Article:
need to set this environment variable to point to the compiler/bin
directory under the virgil directory."

As it turns out, compiling Virgil also requires the CLASSPATH env. var.
to be set:


Without CLASSPATH set:

--------------------------------------------------------------------------
exocat at aurora:~/virgil-03/compiler$ make
javac -source 1.5 -d bin `find src/vpc src/cck -name '*.java'`
src/vpc/Compiler.java:36: error: Can't find default package ‘cck.util’.
Check the CLASSPATH environment variable and the access to the archives
src/vpc/Compiler.java:41: error: Package ‘vpc.sched’ not found in
import.
...
--------------------------------------------------------------------------


With CLASSPATH set:

--------------------------------------------------------------------------
exocat at aurora:~/virgil-03/compiler$ export
CLASSPATH="/home/exocat/virgil-03/compiler/src"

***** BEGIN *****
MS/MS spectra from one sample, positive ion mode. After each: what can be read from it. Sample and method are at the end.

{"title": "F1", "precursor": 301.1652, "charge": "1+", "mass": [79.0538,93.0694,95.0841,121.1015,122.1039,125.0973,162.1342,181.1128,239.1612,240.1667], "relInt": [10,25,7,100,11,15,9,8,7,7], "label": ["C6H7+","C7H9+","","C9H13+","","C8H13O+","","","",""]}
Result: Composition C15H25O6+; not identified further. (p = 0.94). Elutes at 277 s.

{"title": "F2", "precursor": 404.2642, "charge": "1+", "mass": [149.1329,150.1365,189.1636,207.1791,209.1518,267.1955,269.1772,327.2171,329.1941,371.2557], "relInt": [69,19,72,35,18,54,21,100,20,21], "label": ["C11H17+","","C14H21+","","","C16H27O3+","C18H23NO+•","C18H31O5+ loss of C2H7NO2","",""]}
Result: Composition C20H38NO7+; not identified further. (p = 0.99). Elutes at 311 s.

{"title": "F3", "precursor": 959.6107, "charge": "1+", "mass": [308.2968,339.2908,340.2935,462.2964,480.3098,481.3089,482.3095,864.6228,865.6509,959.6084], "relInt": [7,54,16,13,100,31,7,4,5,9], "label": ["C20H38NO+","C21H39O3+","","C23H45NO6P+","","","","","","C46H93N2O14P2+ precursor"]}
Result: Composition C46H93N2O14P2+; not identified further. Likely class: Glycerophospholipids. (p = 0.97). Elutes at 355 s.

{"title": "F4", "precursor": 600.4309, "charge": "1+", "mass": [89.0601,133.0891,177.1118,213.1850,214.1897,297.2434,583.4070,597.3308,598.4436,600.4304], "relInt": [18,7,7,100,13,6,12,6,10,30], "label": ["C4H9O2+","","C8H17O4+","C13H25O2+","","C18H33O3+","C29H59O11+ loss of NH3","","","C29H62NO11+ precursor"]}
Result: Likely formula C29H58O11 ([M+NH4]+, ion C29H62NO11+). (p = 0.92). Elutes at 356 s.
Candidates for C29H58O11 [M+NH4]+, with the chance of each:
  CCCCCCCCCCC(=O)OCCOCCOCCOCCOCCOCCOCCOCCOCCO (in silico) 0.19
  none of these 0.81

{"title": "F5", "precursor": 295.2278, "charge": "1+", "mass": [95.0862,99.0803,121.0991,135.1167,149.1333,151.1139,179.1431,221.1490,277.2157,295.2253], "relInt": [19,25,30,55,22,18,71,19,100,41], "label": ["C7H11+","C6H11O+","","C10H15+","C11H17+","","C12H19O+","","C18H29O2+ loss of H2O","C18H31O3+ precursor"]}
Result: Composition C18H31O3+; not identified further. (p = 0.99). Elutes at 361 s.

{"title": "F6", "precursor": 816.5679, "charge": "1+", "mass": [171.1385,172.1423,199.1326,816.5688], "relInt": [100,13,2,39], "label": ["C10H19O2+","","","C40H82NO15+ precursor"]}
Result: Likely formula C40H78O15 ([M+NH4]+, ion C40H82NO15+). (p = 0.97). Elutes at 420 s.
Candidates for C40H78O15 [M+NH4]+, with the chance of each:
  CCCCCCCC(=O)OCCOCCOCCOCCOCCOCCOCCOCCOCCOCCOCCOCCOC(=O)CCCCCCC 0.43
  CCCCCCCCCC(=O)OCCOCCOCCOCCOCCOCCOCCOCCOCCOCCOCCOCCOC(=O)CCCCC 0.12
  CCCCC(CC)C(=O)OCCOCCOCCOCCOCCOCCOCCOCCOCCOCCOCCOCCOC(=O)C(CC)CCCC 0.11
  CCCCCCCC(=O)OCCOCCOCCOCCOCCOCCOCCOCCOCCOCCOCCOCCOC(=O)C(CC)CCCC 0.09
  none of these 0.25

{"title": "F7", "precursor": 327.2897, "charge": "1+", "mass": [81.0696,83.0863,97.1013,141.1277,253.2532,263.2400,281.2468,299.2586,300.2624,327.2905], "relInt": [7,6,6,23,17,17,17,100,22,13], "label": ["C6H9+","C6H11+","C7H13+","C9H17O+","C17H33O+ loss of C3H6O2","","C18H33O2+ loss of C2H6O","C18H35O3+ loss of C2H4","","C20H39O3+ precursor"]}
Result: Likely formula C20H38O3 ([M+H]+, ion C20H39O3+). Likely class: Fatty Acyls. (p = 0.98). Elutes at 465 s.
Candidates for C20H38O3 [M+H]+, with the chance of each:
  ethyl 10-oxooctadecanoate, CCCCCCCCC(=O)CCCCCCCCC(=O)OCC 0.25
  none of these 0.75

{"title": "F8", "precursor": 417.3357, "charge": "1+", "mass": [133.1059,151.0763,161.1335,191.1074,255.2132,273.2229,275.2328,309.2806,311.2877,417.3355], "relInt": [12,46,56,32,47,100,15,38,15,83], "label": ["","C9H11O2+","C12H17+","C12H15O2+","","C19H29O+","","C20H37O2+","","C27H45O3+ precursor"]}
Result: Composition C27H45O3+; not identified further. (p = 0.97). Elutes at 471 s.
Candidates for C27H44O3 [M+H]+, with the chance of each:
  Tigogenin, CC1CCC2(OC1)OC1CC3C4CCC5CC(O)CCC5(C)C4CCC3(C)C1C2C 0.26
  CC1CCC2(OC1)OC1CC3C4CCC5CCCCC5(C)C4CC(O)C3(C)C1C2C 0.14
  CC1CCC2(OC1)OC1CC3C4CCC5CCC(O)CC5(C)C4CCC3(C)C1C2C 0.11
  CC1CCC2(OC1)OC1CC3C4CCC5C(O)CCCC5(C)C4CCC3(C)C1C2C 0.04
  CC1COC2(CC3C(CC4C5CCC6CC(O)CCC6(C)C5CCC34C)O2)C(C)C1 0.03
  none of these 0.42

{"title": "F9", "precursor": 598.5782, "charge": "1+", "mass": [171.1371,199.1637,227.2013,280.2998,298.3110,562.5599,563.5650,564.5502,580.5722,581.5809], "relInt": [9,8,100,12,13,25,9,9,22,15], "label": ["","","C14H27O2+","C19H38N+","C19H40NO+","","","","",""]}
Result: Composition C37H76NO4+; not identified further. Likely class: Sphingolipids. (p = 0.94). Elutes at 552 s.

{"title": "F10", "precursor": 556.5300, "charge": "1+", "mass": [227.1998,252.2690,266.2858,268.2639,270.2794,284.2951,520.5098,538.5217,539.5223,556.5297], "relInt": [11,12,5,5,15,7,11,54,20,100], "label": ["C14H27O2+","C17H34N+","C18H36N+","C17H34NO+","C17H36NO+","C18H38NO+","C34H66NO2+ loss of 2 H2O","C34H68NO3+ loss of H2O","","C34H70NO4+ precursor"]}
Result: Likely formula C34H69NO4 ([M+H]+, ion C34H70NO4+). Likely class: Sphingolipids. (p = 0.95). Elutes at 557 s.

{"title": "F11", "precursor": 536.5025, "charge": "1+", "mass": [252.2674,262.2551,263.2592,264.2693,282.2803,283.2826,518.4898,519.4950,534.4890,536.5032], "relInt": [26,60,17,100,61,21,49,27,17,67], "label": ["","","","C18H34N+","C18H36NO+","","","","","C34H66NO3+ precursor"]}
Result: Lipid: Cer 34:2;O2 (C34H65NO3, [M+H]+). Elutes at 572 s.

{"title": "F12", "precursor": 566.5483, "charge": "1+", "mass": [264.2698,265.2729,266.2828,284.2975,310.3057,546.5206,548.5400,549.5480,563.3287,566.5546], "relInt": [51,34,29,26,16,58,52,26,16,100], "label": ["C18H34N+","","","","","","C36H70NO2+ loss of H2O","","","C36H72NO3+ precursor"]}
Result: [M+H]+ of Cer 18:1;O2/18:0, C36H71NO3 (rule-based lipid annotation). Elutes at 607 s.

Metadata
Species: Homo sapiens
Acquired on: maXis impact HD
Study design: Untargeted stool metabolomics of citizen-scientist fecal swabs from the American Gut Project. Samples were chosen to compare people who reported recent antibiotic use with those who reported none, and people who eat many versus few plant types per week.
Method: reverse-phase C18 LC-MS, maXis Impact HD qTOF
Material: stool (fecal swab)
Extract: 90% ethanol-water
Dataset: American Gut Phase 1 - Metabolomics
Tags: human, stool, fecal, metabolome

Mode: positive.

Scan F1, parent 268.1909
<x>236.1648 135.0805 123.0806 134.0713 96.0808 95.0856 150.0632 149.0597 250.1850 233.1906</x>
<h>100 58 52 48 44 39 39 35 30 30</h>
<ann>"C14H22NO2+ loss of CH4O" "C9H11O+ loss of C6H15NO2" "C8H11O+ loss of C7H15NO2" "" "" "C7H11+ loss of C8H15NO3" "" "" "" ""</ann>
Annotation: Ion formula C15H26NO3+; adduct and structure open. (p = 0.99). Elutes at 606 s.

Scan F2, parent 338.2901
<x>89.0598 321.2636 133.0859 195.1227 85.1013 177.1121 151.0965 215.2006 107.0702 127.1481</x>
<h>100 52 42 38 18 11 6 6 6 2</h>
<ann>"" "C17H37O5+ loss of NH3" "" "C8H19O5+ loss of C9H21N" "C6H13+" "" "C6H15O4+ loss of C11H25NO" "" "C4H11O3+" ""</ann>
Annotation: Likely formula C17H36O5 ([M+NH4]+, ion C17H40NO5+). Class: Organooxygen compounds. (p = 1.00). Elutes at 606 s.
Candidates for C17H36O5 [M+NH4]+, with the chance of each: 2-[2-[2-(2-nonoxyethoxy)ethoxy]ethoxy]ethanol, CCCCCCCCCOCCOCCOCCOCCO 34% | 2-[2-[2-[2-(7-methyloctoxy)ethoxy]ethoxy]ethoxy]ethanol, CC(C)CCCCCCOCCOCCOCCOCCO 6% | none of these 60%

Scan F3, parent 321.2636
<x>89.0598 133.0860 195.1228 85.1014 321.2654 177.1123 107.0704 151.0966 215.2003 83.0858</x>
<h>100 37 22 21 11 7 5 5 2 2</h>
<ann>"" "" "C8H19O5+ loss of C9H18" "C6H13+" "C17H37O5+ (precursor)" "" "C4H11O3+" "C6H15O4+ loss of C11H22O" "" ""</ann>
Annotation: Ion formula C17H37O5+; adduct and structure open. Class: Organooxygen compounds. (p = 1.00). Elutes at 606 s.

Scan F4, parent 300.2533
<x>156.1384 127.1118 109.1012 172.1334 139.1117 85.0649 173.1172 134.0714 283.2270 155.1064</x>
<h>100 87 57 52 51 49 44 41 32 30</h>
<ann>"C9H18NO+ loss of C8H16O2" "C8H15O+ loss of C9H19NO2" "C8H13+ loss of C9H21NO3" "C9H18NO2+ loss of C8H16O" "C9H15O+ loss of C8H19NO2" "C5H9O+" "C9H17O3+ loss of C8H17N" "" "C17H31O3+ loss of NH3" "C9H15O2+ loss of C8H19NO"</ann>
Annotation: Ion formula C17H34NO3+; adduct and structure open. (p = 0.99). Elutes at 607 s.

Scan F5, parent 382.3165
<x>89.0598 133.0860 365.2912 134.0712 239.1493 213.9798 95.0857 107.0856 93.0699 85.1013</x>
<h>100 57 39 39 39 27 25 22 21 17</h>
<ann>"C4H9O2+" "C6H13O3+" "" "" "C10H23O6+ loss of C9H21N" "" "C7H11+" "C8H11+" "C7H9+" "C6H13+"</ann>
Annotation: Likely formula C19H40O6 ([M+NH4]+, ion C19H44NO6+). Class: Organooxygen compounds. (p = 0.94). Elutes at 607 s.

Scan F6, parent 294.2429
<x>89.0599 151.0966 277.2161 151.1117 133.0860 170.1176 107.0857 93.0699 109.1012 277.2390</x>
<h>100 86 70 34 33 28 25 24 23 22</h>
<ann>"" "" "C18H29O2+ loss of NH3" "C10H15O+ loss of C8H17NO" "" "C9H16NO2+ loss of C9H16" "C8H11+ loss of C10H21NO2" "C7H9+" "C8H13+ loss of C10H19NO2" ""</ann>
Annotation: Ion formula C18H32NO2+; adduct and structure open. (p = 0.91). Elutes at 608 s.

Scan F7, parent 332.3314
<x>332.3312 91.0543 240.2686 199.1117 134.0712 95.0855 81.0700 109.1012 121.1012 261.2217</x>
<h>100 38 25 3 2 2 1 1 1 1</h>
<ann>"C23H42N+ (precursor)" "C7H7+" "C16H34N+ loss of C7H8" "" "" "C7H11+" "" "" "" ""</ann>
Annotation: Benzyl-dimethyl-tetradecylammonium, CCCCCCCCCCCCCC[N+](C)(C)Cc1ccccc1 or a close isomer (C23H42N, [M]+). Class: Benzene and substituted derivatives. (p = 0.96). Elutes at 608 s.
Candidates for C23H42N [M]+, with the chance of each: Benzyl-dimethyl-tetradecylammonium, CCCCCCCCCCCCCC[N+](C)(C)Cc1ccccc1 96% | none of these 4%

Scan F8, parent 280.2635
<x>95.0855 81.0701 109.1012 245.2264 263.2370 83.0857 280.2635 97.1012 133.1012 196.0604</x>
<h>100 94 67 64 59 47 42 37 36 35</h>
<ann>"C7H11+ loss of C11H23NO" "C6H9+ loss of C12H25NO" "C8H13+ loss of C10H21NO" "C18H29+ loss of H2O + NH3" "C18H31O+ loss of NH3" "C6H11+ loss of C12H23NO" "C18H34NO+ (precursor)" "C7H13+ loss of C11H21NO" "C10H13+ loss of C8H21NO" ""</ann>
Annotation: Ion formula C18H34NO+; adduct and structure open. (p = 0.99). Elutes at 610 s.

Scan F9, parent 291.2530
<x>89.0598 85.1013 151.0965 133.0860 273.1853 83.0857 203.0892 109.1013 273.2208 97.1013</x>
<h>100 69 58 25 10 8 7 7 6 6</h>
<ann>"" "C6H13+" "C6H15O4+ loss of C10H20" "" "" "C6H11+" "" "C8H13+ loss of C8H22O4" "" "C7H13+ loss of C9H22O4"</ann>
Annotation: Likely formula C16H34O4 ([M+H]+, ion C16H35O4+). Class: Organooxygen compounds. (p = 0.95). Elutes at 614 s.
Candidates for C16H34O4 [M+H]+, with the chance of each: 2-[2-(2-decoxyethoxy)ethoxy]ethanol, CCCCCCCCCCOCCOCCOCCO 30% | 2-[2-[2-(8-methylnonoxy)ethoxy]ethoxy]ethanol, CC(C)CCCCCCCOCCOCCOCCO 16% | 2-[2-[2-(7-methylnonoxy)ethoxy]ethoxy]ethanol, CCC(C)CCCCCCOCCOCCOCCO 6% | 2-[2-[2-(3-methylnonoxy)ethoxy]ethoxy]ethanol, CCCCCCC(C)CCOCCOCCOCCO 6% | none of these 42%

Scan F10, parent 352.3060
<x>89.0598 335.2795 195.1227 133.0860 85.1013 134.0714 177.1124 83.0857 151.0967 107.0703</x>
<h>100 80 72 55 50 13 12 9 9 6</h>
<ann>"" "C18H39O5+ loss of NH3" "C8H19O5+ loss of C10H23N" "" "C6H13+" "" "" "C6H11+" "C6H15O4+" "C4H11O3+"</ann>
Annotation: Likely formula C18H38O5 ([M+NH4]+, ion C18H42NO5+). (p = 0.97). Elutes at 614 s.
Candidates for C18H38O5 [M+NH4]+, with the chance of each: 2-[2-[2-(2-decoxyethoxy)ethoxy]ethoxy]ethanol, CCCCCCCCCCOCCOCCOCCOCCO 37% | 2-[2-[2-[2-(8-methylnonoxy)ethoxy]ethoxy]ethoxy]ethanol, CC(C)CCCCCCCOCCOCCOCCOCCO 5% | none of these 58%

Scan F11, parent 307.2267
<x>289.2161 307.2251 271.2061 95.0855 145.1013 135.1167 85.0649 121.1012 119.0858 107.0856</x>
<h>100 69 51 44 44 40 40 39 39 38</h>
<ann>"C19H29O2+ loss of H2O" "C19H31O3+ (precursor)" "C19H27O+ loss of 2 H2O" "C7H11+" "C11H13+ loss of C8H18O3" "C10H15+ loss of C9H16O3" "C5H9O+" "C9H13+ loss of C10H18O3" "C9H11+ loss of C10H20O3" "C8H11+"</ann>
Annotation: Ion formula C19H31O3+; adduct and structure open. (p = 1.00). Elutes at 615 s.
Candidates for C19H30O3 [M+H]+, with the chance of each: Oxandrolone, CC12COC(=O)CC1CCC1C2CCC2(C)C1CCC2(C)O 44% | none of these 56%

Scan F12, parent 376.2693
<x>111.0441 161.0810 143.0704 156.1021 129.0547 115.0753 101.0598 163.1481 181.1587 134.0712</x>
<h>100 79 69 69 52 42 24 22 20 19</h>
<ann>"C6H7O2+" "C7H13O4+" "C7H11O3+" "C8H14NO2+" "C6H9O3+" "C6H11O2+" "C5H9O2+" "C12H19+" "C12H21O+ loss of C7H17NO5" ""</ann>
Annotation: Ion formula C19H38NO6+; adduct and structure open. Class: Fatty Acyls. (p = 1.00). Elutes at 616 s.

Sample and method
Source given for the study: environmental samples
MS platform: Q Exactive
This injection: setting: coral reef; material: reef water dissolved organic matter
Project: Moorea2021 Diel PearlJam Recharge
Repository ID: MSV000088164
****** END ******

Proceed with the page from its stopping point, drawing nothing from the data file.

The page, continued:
exocat at aurora:~/virgil-03/compiler$ make
javac -source 1.5 -d bin `find src/vpc src/cck -name '*.java'`
src/vpc/Compiler.java:152: error: Invalid declaration.
        for (String f: files) c.addFile(f);
...
--------------------------------------------------------------------------

Looks better, but still produces errors. Unsettling detail: "javac
-source 1.5 .." vs. the actual jvm dir used: 
/usr/lib/jvm/java-1.4.2-gcj-4.1-1.4.2.0


Let's not dwell on GNU/Debian version numbering..;). But I clearly have
[an equivalent of] Java 1.5 installed. GNU people hate man pages because
they think that info(1) is better, so the javac(1) manpage refers to the
javac(1) manpage (unbelievable). There's also a reference to gcj-4.1(1),